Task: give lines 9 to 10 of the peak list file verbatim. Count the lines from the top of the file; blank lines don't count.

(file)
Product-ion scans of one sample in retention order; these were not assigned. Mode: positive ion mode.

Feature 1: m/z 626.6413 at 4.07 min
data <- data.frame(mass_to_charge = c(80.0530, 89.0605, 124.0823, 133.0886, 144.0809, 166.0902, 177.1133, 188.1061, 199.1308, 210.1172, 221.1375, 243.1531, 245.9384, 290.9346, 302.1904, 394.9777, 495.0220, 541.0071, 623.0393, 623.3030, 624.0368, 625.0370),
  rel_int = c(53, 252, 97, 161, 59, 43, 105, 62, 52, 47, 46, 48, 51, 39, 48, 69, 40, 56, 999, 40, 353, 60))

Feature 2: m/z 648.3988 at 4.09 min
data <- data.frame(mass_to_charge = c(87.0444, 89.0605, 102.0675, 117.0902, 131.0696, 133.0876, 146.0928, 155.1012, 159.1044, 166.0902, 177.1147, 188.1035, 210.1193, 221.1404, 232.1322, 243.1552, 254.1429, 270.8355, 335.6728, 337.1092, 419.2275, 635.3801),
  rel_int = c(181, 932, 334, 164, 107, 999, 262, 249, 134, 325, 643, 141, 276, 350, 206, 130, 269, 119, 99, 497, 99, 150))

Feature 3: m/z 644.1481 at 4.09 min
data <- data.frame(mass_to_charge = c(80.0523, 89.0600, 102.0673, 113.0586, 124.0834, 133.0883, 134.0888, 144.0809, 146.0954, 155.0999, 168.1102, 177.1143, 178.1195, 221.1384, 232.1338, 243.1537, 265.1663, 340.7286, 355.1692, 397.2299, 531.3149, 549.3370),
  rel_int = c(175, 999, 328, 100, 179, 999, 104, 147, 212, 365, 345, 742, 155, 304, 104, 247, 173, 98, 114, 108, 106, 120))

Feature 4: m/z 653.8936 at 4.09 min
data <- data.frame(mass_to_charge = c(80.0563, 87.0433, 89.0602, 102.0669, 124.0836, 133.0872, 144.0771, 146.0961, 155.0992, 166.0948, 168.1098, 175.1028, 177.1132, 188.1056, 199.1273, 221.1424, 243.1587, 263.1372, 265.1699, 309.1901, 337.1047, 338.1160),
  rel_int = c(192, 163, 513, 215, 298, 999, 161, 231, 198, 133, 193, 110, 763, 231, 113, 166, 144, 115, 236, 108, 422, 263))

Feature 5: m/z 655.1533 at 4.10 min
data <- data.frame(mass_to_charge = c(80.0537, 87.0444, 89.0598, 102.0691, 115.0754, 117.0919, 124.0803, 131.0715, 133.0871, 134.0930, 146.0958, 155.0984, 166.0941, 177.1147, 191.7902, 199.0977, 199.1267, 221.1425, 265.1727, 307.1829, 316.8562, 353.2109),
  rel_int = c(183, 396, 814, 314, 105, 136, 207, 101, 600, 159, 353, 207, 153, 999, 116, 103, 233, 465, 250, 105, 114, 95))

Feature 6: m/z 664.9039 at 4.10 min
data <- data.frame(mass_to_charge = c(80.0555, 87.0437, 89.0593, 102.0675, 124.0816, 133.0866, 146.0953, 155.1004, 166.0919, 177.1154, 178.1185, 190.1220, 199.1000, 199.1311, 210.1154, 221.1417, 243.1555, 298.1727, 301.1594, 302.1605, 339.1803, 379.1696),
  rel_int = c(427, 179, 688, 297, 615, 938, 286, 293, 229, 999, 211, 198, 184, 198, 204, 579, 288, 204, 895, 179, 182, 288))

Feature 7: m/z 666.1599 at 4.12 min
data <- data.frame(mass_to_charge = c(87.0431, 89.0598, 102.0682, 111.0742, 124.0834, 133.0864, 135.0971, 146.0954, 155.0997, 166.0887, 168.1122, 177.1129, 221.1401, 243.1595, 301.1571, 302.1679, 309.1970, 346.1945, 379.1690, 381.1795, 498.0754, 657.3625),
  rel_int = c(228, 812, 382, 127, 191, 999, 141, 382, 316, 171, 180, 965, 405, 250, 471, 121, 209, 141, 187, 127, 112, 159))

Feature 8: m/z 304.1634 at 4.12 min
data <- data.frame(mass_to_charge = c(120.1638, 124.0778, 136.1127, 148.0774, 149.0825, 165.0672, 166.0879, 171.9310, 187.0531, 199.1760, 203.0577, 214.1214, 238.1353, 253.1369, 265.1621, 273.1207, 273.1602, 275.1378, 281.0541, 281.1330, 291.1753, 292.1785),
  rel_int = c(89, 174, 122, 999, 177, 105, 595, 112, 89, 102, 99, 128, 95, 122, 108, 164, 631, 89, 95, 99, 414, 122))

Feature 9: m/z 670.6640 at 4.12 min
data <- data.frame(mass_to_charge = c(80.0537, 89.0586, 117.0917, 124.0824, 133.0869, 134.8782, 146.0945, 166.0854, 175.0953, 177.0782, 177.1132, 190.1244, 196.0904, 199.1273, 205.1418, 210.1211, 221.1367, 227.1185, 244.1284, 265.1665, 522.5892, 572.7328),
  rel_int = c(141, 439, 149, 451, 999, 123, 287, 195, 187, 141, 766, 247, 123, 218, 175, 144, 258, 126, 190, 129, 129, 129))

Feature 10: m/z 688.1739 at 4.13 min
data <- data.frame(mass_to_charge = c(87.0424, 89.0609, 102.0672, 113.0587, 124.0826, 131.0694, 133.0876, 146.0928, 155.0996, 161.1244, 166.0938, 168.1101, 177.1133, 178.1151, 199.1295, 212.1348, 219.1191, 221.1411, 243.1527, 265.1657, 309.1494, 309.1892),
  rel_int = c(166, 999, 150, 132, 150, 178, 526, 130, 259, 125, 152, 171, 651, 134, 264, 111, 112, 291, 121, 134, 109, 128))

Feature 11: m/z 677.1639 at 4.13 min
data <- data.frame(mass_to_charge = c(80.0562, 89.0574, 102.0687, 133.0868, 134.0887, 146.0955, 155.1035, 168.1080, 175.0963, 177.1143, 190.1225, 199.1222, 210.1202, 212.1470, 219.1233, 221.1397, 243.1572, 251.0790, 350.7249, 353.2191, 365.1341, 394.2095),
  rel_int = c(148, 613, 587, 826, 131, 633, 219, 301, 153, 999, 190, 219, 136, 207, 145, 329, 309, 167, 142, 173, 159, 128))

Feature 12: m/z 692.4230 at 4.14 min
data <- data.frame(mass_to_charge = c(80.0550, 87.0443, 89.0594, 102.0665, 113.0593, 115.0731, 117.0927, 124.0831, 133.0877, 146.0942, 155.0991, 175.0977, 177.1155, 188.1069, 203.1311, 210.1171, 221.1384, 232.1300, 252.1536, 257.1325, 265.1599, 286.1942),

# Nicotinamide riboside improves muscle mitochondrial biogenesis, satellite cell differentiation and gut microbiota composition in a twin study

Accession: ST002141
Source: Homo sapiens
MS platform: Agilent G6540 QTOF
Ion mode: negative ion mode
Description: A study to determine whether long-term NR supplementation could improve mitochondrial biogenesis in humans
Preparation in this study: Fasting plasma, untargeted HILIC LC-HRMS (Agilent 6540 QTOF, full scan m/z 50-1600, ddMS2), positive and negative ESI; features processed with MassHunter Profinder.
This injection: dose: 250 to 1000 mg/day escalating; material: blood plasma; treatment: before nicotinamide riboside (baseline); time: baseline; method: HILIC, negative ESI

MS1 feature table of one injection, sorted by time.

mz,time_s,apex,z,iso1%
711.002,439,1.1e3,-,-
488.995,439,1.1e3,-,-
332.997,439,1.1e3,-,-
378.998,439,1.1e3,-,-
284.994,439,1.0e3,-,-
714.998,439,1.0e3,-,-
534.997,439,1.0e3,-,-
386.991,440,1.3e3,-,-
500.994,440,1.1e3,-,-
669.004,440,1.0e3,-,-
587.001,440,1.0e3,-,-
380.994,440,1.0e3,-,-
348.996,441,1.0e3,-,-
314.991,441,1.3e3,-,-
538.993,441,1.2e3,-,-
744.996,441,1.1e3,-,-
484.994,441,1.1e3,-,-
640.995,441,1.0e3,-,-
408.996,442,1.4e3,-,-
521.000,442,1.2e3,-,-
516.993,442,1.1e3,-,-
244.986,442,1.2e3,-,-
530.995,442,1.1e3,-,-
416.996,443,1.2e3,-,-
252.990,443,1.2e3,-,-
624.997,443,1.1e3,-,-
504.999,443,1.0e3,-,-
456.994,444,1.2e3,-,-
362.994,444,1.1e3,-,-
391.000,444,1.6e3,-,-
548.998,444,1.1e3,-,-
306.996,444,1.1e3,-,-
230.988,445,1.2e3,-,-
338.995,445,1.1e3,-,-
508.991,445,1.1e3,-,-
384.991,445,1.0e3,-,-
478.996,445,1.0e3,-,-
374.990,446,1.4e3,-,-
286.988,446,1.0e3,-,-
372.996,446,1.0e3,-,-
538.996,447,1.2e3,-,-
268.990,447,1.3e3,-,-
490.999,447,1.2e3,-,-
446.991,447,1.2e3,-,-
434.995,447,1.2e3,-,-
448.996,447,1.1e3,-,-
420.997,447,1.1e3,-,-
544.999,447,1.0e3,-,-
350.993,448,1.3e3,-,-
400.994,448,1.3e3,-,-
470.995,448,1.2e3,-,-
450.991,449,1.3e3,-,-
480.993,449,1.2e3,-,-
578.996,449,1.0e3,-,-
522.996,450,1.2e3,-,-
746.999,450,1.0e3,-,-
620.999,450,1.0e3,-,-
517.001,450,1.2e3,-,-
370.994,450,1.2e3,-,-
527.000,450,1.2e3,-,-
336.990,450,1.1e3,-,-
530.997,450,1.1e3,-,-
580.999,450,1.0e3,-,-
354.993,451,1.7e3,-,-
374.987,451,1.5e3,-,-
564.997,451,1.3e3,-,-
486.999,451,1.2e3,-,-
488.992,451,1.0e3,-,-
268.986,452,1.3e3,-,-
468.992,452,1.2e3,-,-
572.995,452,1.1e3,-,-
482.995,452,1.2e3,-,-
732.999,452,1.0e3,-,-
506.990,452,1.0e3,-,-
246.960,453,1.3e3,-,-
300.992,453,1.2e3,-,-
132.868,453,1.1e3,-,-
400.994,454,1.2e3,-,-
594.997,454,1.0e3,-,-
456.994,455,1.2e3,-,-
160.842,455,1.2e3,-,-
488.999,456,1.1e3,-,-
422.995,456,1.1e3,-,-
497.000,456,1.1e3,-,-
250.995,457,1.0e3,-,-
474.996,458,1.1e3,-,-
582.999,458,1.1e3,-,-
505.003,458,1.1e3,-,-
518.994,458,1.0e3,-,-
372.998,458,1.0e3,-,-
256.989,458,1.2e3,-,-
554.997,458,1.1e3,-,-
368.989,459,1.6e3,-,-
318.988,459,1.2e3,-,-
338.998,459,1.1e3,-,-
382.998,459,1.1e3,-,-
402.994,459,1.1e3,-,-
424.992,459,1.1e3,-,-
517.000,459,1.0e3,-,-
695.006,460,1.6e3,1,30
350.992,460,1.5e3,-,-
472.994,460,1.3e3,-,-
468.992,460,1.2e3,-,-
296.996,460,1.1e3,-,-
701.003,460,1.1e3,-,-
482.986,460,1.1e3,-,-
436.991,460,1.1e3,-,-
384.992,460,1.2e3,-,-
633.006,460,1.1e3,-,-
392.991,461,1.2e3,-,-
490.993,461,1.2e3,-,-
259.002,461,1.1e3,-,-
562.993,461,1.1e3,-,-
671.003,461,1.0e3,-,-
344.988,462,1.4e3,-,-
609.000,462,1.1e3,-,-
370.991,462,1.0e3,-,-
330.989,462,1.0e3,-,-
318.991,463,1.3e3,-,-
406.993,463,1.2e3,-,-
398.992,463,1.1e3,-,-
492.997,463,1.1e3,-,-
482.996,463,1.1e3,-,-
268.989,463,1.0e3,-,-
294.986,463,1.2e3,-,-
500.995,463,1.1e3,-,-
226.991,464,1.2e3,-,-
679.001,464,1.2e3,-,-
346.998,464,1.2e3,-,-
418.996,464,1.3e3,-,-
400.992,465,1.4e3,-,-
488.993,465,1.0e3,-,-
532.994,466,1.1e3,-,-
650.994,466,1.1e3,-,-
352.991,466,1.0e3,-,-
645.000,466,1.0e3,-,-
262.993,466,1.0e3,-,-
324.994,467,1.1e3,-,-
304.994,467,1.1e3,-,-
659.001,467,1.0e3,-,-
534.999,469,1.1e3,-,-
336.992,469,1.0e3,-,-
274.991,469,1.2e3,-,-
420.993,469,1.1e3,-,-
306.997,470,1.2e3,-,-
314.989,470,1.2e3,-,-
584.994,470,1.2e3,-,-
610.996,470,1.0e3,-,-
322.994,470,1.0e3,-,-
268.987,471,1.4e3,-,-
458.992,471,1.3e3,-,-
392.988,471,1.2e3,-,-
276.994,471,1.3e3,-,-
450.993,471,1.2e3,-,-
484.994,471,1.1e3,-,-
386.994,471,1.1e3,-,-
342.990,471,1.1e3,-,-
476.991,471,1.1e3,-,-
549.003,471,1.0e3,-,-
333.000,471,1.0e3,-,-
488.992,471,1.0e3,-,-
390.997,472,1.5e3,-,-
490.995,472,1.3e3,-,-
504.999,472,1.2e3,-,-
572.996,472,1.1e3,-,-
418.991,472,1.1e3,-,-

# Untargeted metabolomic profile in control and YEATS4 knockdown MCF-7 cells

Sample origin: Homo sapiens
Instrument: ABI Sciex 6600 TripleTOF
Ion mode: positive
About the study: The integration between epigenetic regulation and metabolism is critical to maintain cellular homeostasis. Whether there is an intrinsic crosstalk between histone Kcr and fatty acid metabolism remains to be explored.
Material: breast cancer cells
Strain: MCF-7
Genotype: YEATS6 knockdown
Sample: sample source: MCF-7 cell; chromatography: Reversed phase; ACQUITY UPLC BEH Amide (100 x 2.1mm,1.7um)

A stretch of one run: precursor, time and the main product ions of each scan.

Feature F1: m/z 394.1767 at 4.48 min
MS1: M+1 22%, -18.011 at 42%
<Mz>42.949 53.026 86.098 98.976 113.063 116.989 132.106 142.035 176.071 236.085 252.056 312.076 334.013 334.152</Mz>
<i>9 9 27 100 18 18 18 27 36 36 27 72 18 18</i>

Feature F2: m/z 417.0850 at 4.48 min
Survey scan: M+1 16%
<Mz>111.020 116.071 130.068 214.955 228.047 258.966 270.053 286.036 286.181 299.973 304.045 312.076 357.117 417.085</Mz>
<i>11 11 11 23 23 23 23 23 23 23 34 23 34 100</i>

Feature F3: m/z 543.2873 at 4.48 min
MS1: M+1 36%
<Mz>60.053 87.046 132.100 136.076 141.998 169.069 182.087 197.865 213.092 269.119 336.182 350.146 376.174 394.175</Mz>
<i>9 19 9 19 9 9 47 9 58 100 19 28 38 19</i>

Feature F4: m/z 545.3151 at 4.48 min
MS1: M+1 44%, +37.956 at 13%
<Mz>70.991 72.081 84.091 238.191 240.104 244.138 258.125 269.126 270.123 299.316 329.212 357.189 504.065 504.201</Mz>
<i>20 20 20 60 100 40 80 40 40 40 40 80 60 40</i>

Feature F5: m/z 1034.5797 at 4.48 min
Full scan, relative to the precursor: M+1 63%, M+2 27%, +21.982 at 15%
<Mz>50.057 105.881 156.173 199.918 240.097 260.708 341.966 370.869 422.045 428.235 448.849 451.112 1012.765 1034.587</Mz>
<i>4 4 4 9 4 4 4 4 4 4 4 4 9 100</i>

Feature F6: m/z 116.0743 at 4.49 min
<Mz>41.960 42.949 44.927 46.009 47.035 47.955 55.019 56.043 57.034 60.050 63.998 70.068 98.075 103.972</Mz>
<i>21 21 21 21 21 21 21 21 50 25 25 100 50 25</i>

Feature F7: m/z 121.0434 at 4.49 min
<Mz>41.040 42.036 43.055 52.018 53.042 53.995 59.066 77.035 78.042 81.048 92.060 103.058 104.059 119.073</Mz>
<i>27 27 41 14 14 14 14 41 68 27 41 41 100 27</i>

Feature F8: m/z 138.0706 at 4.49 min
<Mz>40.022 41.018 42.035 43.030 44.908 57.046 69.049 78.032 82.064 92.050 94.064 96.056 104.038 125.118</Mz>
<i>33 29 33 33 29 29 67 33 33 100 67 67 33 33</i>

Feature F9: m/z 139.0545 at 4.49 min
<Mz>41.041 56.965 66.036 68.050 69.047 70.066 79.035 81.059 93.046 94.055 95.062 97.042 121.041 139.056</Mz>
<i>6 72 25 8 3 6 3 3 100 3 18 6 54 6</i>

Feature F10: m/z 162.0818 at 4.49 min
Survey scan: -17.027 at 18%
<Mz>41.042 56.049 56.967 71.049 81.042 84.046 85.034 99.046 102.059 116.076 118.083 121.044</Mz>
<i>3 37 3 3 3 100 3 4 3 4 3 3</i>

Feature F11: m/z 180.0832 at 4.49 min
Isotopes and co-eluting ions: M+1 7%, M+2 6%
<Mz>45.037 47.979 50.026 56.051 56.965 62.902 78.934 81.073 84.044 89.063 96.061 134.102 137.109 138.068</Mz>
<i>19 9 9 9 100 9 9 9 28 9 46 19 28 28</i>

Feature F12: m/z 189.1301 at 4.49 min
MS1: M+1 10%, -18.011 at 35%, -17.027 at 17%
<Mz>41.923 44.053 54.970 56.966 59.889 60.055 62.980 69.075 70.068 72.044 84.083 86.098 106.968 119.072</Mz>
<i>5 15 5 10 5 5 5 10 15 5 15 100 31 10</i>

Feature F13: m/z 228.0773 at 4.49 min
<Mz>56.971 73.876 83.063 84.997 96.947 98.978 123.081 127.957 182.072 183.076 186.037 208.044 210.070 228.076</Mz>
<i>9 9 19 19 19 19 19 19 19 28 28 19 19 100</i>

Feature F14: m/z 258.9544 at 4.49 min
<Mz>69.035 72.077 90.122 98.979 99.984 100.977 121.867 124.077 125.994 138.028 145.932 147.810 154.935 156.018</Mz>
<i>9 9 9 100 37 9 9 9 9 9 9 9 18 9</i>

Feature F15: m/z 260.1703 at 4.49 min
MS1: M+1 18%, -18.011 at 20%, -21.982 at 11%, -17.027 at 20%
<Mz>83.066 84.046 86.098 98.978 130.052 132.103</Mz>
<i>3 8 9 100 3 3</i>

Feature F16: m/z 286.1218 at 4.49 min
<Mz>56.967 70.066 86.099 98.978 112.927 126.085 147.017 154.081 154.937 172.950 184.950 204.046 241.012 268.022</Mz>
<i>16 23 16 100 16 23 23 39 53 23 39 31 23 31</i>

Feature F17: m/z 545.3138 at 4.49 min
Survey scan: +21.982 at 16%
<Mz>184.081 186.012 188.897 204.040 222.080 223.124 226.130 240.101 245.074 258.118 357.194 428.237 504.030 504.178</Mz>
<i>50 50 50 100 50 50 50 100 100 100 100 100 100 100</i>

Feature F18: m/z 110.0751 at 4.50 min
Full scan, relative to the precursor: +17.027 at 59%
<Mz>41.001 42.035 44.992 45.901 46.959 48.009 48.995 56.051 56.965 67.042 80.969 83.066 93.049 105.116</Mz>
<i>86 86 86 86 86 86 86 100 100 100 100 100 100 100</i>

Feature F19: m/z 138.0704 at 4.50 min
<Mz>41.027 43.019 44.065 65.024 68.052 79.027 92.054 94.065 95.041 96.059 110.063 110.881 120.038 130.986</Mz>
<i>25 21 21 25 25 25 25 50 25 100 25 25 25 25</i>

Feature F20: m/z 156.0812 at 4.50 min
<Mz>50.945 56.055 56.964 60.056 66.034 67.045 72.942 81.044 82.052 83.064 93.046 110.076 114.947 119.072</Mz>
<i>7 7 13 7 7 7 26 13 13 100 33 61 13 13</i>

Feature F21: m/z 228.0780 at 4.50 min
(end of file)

data <- data.frame(mass_to_charge = c(80.0523, 89.0600, 102.0673, 113.0586, 124.0834, 133.0883, 134.0888, 144.0809, 146.0954, 155.0999, 168.1102, 177.1143, 178.1195, 221.1384, 232.1338, 243.1537, 265.1663, 340.7286, 355.1692, 397.2299, 531.3149, 549.3370),
  rel_int = c(175, 999, 328, 100, 179, 999, 104, 147, 212, 365, 345, 742, 155, 304, 104, 247, 173, 98, 114, 108, 106, 120))